Africa is in the news — but not just for the sad and familiar reasons of conflict and suffering. The continent is entering the fashion arena, with the quality of its handwork, artistic creativity and its potential for economic growth bringing Africa literally in vogue. The key word for an overall résumé of changes in attitude and perception is “rebranding.”
“They are not my own words — they come from Nigeria’s president,Goodluck Jonathan — but I do believe in the ‘rebranding’ of Africa,” said Franca Sozzani, editor in chief of Vogue Italia, which has devoted this month’s men’s wear issue to the continent.
The May Uomo Vogue is an all-Africa magazine with images of beauty and grace far removed from violence and poverty. And the magazine’s cover features an unlikely figure: Ban Ki-moon, Secretary General of the United Nations.
Inside the magazine, an interview with Mr. Ban contains an impassioned plea to move Africa away from bad news toward positive thinking.
“Africa does not need charity — Africa needs investment and partnership,” said Mr. Ban. “Joining forces with civil society and private sector, including non-traditional players, like the fashion industry, has become indispensable. Sustainable development is my top priority.”
Ms. Sozzani did an “all black” issue for women’s Vogue in 2008, and she has subsequently promoted multiculture with a focus on black creativity and beauty on the magazine’s Web site, Vogue.it .
Ms. Sozzani’s personal commitment helps to dispel any idea that rebranding Africa via fashion is a gimmick or that it might sit uncomfortably beside the deep-set issues of poverty, disease and gender.
The editor has been appointed a Goodwill Ambassador for Fashion4Development — a global campaign that uses fashion-based initiatives to support the United Nations’ wider issues in helping Africa.
On a recent visit to Botswana, Ghana, Nigeria and Uganda, Ms. Sozzani met with Africans working in the design field from creative fashion through product development and film.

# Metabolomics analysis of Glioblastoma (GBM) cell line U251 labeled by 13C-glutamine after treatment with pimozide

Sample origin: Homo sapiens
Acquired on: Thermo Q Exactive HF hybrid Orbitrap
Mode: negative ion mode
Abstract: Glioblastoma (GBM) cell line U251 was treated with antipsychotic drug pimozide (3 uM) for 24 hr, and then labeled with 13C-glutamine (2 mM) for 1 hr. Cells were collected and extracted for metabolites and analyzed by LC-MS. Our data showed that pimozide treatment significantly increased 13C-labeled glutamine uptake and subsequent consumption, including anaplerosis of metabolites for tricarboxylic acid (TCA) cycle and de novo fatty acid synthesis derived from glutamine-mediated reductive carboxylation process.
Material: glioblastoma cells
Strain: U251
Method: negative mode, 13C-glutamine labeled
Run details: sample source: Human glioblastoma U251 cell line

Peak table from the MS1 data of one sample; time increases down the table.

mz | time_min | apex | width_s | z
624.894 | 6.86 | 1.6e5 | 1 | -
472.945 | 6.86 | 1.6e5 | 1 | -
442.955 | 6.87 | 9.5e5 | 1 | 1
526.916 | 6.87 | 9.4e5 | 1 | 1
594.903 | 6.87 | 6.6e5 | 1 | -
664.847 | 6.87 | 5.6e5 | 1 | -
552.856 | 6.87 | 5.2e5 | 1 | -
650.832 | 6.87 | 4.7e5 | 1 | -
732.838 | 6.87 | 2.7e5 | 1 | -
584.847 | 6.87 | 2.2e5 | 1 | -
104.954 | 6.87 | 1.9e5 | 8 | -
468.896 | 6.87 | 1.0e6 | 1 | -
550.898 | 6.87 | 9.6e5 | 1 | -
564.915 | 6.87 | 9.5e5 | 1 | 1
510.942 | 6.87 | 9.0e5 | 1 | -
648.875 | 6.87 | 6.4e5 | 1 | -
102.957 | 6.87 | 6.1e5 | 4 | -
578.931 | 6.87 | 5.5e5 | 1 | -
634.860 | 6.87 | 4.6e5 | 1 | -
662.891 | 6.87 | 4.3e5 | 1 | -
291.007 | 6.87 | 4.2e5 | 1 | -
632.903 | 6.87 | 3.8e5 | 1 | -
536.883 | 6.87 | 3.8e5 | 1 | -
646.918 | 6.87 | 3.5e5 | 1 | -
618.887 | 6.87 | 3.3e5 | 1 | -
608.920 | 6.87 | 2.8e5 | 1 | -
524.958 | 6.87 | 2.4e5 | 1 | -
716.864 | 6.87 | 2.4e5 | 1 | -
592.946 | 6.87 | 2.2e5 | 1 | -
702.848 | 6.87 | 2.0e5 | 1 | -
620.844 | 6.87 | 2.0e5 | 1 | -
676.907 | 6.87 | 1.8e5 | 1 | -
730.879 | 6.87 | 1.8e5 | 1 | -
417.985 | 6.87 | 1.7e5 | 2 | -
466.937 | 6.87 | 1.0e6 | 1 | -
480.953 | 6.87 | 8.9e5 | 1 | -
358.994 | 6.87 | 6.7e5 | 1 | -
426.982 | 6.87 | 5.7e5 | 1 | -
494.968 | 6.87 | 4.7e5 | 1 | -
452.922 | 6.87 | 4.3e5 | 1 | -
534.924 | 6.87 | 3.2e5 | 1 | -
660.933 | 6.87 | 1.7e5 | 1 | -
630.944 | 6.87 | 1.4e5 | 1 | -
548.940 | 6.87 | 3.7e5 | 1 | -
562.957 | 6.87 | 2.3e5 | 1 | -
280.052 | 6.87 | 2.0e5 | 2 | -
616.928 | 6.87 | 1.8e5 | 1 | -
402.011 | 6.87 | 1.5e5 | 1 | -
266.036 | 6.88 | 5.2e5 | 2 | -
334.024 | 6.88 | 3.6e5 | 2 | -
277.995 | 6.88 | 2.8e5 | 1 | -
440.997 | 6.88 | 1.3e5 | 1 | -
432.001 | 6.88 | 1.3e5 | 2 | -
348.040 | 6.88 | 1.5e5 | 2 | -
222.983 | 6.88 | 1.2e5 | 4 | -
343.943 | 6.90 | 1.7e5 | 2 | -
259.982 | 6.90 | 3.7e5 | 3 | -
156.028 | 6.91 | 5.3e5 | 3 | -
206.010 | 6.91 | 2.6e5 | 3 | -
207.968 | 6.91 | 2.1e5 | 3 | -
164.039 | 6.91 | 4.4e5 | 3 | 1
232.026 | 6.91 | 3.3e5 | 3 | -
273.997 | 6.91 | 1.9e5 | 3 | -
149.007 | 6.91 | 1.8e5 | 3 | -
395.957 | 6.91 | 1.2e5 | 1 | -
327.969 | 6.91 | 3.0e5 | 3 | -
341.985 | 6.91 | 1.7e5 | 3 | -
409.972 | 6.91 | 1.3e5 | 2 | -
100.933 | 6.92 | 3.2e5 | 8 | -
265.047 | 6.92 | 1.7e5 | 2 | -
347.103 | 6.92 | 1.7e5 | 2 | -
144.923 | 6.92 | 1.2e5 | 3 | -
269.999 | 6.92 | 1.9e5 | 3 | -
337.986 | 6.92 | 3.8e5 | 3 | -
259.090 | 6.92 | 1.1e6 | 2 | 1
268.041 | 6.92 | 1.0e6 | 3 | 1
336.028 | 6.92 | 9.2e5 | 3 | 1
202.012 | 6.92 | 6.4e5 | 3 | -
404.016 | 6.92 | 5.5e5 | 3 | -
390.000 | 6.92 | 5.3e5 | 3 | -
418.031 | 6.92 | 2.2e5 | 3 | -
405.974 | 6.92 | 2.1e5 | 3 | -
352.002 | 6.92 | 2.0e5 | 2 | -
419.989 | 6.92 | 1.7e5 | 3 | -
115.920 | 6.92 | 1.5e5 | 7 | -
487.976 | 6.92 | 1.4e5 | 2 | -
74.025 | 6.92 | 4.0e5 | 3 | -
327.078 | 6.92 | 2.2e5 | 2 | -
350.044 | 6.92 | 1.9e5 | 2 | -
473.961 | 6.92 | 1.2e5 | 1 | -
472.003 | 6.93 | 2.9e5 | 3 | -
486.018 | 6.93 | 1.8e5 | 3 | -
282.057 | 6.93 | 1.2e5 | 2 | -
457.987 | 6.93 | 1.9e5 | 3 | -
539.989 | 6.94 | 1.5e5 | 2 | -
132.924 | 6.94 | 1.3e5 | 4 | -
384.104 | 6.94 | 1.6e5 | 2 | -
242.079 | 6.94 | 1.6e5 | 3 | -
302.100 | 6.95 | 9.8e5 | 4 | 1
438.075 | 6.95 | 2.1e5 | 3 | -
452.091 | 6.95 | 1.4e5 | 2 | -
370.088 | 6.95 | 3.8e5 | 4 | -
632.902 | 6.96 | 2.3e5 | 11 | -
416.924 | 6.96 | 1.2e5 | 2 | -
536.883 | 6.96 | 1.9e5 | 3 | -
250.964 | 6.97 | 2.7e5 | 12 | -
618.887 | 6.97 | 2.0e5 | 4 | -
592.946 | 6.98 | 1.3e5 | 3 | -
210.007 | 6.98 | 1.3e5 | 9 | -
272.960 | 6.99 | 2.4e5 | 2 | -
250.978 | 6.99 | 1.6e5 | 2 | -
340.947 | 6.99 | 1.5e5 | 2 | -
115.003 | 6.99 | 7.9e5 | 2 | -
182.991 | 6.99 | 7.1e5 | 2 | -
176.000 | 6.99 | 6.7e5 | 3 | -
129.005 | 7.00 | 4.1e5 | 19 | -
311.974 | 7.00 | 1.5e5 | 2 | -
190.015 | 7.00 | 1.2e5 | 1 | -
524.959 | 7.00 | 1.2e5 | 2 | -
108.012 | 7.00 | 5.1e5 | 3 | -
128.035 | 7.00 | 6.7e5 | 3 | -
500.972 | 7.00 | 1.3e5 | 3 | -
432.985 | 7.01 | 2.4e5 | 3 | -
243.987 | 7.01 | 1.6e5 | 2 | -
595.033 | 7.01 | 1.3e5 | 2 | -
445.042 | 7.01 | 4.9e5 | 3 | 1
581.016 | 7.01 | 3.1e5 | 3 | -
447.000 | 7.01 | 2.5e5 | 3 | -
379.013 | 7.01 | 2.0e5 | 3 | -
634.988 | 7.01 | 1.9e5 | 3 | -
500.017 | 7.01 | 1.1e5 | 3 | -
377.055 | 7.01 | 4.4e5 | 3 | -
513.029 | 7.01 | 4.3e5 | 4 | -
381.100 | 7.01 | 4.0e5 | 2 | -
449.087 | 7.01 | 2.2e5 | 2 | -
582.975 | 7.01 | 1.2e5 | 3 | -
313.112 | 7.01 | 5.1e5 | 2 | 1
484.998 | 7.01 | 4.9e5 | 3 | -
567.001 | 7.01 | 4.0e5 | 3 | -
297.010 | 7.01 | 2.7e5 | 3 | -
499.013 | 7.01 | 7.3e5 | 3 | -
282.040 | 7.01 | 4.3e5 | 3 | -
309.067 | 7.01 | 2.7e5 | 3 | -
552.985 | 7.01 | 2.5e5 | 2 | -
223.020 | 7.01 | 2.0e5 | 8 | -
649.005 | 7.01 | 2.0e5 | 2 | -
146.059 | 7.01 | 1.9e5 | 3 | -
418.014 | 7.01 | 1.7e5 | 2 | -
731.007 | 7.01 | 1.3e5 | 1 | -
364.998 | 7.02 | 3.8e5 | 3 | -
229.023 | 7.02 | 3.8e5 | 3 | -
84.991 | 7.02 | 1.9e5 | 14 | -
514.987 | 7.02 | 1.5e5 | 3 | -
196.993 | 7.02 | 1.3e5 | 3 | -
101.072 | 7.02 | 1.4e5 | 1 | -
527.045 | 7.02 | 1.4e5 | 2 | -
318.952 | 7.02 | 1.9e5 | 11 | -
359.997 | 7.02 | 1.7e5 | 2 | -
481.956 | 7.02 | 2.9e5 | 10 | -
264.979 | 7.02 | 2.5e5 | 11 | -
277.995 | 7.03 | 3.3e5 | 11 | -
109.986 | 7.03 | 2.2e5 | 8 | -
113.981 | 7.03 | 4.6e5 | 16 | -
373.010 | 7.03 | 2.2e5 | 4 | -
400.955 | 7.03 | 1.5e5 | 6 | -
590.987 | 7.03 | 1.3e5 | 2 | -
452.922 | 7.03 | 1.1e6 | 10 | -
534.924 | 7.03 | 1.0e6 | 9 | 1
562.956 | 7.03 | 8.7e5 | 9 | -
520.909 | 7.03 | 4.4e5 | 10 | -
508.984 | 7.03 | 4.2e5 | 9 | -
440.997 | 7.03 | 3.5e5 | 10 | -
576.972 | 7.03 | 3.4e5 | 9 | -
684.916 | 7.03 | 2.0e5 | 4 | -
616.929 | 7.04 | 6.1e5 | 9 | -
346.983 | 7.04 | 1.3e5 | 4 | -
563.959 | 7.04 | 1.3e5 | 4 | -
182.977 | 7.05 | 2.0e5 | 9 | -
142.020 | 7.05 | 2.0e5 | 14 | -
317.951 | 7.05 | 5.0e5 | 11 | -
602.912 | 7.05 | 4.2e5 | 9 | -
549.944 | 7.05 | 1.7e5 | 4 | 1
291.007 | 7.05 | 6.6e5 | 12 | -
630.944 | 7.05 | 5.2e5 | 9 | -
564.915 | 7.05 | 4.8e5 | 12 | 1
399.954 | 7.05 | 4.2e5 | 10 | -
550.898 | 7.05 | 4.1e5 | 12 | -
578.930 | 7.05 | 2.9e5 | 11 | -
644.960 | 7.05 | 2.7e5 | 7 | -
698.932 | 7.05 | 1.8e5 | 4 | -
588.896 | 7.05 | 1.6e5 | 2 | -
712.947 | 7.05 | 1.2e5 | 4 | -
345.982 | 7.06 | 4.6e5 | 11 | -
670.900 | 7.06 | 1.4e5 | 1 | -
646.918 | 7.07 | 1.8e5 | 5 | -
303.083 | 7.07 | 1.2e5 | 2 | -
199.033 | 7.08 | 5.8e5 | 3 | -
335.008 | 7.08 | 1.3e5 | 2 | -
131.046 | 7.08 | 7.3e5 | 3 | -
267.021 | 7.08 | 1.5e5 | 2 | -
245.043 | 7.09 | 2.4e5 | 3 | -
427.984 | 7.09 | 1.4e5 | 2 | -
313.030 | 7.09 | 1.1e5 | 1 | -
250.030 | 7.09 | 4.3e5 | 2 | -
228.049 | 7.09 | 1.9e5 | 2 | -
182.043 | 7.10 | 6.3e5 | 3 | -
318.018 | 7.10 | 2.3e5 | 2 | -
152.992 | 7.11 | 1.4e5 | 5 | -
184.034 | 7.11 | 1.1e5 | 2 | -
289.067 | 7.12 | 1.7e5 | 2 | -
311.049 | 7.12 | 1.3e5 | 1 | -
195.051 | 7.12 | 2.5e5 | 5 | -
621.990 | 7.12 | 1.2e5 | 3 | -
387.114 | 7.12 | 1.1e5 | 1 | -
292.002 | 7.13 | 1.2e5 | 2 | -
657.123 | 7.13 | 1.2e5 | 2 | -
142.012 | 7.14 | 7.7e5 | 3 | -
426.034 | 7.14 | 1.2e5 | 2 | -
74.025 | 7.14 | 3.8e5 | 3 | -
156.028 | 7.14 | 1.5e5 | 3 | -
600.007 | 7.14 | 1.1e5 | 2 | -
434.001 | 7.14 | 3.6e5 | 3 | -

For Ms. Sozzani, “positivity” is the key word in taking an uplifting attitude to a nation where “the image is so low.” She wants to present in her magazine an Africa that is “creative and confident of its own strengths. ”
But most of all in the May issue, she wanted to celebrate images of individual elegance and style.
“All the pictures are made in a glamorous way — there is nothing sad, trashy or poor,” she said. “People may say that Vogue does not want to talk about sickness and poverty, but if we can give an uplifting image, it is helping people who would not have considered Africa at all.”
The concept of small projects leading to an upgraded image includes not just people, but place: the lush beauty of the country and its allure as a tourist destination.
There is also “Nollywood.” The cinematic creativity of the continent ranks alongside Hollywood and India’s Bollywood in terms of cinematic output: 1,093 films are produced on average in Nigeria each year, compared with 555 in the United States, according to a 2011 Unesco study.
But the emergence of Africa as a source of fashion creativity is about more than elegant images. The continent’s craft work, varying not just between countries but also to specific tribes, offers to a jaded fashion world objects that have been touched by human hands — the greatest of luxuries in a 21st-century world.
Textiles are another important area, even if production is shifting toward China. However, fashion weeks across the continent are drawing attention to African style locally and globally.
The enthusiasm of a young generation to build careers in Africa rather than emigrate has encouraged Fashion4Development to be optimistic. In the last decade, African economies have grown at an impressive rate, with several countries in Sub-Saharan Africa rivaling growth rates in countries such as China, India and Brazil, according to the World Bank.
Aside from any idea of encouraging investment in the creative professions, Ms. Sozzani hopes that her joyous Vogue celebration will help to bring a shift in attitude.
“The whole issue is packed with portraits of local personalities: not just presidents, first ladies and queens, but also artists, singers, musicians, actors, stylists, writers, models,” she said. “Every one has been portrayed in a positive light. They all agreed to take part in the issue precisely because presenting a positive image of the continent means focusing world attention on an area that has been hitherto excluded.”